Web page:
Changing a website domain into a secure one just got easier. The Electronic Frontier Foundation (EFF) announced today that the certificate authority Let’s Encrypt reached one million issued certificates that turn domains from HTTP to HTTPS, making them more secure.

“Let’s Encrypt is a key piece of the puzzle that could let us build a web where sites are secure by default,” EFF Technology Projects Director Peter Eckersley tells Inverse.

Because a single certificate covers multiple domain names, Let’s Encrypt’s million certificates covers 2.5 million domain names. It has reached over 90 percent of the domains that were previously unable to become a valid HTTPS, according to the EFF.

The service issued its first certificate in September 2015, reached 250,000 certificates on January 4, and 500,000 on February 3.

HTTP domains are extremely vulnerable, which is a huge obstacle for those trying to create a secure and open internet. Currently, these unprotected sites dominate the majority of the internet — approximately 58 percent, according to Eckersley. While some web browsers like Google Chrome and Firefox have begun notifying users whether or not they are on an unencrypted insecure domain, HTTP is the default protocol whenever a new domain is created. This is a problem when owners want to protect their sites and its visitors from threats, such as identity theft and email hacks.

“In some cases, ISPs have even gone so far as to modify pages to inject their own ads and tracking code into insecure HTTP pages,” says Eckersley.

A secure domain can put a stop to many of these problems. However, converting to HTTPS is an error-prone process that often takes over an hour for system administrators to ensure the domain is fully secure. The website administrator must also buy a digital certificate from a certificate authority. Cheaper certificates are around $20 to $70 per year, which can add up if you’re hosting multiple domains.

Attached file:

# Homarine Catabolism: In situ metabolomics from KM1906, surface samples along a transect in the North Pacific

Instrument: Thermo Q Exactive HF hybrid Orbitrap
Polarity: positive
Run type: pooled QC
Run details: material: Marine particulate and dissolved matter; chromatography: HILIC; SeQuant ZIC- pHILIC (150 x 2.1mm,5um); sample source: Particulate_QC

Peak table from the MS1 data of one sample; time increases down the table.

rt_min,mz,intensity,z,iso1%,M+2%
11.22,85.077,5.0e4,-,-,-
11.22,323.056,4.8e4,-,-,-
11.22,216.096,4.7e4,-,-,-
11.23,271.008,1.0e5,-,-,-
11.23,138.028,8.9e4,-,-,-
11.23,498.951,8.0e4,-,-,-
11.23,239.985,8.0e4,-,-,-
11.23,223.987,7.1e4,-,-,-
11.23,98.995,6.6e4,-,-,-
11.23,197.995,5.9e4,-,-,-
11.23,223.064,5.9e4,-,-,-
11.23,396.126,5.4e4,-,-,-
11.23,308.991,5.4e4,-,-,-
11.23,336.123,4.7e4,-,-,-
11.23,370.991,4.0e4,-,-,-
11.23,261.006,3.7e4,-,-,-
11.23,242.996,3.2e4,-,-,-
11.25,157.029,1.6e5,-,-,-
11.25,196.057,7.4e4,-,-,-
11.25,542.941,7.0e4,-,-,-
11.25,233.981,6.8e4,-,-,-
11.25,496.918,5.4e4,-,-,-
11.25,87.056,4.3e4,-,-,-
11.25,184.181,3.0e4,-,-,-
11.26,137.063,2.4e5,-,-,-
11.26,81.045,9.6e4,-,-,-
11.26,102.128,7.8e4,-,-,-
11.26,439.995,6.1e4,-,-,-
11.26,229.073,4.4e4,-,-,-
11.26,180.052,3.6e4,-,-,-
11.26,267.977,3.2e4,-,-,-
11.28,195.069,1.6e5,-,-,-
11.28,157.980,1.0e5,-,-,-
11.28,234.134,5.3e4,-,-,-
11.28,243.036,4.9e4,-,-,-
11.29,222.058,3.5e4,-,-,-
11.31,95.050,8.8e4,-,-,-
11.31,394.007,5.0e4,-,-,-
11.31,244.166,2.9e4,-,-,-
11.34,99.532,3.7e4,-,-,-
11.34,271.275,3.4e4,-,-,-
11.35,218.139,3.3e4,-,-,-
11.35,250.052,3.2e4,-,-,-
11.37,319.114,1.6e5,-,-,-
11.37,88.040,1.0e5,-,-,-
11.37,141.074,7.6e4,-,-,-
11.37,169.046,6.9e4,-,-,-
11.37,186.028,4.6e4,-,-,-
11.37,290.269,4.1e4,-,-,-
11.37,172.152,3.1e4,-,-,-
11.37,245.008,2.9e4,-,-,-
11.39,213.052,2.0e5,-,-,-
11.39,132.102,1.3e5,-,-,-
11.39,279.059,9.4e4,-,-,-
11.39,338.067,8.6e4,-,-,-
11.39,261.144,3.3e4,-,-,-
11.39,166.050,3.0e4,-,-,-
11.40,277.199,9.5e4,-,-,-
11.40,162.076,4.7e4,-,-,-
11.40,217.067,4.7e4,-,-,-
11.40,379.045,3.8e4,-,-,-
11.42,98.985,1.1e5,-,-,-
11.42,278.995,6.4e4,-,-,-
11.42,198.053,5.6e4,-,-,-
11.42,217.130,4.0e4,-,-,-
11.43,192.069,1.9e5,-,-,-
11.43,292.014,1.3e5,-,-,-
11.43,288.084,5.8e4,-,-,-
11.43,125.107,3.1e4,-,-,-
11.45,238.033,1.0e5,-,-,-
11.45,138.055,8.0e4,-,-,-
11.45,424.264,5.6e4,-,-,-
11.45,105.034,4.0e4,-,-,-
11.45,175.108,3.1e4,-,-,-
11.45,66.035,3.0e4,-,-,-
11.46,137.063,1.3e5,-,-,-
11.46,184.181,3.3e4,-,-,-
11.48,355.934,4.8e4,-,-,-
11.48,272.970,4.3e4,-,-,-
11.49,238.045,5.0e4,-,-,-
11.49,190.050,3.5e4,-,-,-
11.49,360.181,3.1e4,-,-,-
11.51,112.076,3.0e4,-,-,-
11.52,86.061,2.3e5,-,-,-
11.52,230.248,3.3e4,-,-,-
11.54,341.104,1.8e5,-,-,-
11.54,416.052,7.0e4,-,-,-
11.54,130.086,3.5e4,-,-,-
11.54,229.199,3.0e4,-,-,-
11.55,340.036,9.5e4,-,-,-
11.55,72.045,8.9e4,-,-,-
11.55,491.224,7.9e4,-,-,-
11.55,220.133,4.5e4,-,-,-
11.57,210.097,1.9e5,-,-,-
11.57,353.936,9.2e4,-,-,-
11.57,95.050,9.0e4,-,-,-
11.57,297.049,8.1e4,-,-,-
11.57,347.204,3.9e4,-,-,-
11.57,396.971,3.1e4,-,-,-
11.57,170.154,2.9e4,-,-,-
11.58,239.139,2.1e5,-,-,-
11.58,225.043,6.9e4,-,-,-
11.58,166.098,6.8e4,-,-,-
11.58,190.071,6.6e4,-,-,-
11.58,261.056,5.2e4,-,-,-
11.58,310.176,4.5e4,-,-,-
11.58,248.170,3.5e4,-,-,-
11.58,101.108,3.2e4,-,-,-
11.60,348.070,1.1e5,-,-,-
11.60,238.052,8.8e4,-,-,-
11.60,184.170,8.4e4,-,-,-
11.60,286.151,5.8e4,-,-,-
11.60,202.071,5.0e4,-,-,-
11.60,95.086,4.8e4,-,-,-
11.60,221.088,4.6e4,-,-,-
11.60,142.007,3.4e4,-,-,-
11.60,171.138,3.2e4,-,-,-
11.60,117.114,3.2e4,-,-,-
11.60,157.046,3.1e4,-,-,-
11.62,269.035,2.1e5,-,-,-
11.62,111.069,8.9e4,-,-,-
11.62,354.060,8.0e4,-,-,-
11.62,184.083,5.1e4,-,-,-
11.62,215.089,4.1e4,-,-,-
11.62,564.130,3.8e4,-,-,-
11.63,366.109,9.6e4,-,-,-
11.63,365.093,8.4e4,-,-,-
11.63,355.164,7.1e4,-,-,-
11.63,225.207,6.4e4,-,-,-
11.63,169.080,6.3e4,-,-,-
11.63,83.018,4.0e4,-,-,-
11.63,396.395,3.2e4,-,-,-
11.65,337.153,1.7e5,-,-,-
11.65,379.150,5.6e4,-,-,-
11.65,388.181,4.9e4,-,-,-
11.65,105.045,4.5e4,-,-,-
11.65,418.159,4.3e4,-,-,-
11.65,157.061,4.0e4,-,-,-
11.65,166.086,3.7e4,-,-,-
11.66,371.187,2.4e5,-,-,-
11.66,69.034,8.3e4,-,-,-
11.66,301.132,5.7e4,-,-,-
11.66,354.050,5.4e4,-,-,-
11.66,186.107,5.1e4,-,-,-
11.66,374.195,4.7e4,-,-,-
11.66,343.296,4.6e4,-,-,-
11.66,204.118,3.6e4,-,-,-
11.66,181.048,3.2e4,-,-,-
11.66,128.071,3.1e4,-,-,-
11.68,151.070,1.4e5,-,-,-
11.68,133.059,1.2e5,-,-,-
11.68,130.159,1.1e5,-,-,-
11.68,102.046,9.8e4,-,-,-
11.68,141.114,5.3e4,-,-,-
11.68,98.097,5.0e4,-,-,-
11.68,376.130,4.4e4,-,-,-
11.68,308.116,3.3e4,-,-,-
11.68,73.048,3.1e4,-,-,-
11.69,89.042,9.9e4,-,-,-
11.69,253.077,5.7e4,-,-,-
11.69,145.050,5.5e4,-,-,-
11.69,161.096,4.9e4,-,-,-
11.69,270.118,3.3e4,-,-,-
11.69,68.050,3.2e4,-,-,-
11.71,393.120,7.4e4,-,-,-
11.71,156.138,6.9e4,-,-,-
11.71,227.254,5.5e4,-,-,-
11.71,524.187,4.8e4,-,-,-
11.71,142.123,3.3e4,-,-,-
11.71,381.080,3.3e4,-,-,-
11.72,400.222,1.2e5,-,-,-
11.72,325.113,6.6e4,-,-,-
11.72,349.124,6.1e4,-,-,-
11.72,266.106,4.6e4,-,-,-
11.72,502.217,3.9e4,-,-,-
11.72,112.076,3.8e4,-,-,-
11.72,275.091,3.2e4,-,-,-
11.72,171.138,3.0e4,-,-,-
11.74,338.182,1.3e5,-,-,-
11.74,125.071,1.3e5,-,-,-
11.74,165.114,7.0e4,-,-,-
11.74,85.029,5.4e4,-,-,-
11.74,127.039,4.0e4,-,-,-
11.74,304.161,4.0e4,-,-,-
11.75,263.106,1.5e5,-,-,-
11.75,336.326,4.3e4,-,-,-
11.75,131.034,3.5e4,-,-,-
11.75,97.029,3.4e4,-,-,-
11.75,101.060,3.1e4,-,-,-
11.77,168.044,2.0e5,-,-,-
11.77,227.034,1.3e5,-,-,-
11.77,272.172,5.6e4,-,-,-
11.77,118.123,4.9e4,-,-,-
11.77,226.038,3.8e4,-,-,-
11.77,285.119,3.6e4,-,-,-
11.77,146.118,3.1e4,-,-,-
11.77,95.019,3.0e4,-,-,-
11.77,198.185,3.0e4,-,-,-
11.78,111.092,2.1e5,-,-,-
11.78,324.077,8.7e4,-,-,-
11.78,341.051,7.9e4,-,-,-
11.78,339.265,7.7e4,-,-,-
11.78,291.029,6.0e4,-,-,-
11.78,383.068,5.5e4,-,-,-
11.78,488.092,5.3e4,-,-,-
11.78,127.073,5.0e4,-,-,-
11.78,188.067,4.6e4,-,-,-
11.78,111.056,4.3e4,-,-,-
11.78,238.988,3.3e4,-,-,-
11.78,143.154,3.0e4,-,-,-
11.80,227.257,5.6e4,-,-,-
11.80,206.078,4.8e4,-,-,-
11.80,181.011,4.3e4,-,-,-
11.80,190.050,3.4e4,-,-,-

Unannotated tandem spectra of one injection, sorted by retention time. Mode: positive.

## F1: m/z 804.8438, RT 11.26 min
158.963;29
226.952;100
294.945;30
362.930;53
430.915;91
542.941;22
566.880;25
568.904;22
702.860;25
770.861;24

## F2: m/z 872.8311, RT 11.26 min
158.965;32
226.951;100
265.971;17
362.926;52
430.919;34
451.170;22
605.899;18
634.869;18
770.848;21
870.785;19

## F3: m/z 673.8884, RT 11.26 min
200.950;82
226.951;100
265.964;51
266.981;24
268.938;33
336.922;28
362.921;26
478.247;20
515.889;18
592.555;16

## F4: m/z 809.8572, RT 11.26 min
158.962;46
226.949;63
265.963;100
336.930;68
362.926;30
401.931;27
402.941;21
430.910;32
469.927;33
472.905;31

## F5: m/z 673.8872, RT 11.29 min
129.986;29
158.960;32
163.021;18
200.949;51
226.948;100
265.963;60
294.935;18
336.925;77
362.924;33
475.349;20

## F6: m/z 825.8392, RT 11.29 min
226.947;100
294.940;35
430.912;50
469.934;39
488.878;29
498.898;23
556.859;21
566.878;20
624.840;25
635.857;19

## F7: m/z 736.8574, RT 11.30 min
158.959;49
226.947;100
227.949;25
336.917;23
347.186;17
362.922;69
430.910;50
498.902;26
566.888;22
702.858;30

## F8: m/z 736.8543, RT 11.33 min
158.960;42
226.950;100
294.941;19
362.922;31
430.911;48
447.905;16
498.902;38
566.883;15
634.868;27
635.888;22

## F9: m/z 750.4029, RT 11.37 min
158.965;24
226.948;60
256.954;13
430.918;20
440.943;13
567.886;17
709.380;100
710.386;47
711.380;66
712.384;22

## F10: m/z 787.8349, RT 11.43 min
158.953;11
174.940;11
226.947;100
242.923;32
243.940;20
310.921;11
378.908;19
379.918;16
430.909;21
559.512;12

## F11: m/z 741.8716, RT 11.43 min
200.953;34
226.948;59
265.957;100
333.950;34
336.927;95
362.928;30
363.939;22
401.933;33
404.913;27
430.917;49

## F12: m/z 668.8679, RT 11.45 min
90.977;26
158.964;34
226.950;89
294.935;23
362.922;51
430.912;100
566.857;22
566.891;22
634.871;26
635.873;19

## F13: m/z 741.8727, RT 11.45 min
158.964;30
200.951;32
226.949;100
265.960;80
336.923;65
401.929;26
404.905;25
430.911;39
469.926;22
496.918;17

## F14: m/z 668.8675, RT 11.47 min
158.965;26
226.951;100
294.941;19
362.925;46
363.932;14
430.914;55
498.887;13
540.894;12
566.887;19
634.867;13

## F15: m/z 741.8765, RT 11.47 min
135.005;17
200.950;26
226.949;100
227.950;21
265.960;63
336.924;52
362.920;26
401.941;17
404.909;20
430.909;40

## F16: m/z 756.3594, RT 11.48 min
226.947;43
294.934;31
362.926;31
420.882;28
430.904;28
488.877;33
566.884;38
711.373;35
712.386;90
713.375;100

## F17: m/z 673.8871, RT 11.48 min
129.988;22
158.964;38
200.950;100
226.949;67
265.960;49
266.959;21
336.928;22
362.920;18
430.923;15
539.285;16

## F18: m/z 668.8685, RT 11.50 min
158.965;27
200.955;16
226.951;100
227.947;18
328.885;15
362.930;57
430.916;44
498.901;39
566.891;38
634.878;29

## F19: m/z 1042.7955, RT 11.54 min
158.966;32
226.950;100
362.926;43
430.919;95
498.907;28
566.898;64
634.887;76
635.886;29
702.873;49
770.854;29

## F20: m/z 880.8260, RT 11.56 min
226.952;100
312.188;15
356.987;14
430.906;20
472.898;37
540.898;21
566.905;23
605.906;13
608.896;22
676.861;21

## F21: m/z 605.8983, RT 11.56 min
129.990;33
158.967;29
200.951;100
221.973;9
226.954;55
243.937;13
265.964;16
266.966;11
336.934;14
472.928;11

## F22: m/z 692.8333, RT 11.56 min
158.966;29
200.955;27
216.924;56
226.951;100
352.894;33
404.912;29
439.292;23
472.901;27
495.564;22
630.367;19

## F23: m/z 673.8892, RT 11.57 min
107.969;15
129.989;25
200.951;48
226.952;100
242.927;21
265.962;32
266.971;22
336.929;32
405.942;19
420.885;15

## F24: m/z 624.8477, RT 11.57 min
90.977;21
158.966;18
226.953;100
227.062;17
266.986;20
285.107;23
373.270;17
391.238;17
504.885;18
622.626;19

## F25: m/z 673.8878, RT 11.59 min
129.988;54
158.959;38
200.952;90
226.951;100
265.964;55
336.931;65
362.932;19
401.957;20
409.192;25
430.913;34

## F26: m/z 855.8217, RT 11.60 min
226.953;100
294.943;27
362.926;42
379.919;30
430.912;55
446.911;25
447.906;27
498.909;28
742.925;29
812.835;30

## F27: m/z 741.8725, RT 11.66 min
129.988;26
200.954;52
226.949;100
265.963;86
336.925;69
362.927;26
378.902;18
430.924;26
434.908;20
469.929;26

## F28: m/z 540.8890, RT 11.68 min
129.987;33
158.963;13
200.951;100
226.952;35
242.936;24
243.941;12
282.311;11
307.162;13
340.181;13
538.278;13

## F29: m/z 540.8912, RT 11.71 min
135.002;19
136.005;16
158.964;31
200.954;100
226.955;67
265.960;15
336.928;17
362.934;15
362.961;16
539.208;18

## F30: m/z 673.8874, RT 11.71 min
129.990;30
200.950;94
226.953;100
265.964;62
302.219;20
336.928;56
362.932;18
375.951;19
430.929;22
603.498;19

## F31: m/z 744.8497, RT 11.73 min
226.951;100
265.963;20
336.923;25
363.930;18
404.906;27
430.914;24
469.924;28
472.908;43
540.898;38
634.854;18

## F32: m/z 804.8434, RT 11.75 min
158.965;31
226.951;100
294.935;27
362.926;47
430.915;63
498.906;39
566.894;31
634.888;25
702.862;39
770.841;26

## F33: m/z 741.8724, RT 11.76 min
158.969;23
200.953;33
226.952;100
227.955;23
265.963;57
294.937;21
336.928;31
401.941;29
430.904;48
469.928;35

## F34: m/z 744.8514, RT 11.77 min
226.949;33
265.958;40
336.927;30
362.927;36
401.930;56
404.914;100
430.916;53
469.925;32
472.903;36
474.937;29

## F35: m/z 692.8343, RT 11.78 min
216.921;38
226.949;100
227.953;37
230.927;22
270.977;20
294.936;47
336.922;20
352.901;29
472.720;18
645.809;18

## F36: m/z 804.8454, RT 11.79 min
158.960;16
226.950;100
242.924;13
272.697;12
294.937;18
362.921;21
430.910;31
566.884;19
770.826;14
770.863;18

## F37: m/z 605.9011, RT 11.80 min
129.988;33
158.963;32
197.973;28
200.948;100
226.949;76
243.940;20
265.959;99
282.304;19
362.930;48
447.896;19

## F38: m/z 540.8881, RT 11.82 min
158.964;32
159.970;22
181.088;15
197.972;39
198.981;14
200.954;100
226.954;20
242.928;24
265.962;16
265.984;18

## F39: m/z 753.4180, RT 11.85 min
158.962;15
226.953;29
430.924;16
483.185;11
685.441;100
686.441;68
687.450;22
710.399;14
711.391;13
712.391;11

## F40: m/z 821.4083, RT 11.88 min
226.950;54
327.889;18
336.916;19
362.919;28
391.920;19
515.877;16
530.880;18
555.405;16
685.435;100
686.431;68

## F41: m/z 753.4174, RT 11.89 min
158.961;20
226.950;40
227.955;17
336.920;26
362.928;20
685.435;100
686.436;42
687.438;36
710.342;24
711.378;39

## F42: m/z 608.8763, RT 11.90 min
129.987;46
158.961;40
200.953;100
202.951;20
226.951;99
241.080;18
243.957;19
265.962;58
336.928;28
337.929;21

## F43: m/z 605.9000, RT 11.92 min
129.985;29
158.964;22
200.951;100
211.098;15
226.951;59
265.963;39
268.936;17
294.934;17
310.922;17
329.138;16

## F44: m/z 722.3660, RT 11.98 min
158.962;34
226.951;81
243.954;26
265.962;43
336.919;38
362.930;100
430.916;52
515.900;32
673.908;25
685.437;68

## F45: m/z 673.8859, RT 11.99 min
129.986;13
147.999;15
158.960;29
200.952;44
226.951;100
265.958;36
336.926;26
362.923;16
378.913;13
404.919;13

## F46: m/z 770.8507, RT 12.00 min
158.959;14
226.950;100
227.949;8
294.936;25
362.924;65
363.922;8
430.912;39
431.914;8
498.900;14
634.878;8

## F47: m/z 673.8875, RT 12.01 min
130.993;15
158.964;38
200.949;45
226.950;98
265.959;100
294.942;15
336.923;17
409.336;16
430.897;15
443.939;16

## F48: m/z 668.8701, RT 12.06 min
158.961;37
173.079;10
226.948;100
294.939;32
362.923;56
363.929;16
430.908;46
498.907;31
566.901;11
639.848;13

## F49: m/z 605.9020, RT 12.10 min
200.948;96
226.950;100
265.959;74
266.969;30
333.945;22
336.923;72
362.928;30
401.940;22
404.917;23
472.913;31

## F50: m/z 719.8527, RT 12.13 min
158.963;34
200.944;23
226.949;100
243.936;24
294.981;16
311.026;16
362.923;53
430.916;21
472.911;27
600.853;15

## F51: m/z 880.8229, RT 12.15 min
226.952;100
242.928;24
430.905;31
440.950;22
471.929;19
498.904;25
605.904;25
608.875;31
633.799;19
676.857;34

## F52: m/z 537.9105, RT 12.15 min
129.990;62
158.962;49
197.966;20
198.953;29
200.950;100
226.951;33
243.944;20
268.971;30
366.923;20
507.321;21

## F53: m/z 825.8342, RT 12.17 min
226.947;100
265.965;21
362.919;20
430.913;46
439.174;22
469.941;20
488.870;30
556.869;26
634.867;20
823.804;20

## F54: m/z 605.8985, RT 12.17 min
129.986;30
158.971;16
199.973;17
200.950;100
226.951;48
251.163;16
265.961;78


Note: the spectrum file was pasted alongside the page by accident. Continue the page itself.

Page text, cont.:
Let’s Encrypt is free and reduces the protocol to a couple steps. It does a background check using a protocol called Automated Certificate Management Environment to confirm that the web server truly controls the domain that’s being converted. If it’s an authorized match, then Let’s Encrypt will automatically install the secure digital certificate for the system administrator so no errors are introduced during the switch.

They have also developed a second software that domain owners can download and request and install digital certificates from Let’s Encrypt. The product will be renamed and reissued in the next couple months, says Eckersley.

Let’s Encrypt is free and open to anyone with a domain name. Development started three years ago, but the beta client has only been made public for a little over three months. Eckersley believes there is still much more work to do to achieve a secure internet, but issuing a million certificates in such a short amount of time shows progress, he says.

“For Internet users, this means there’s a better chance that each site you go to will be using encryption, and using it correctly,” says Eckersley.

Photos via Sylwia Bartyzel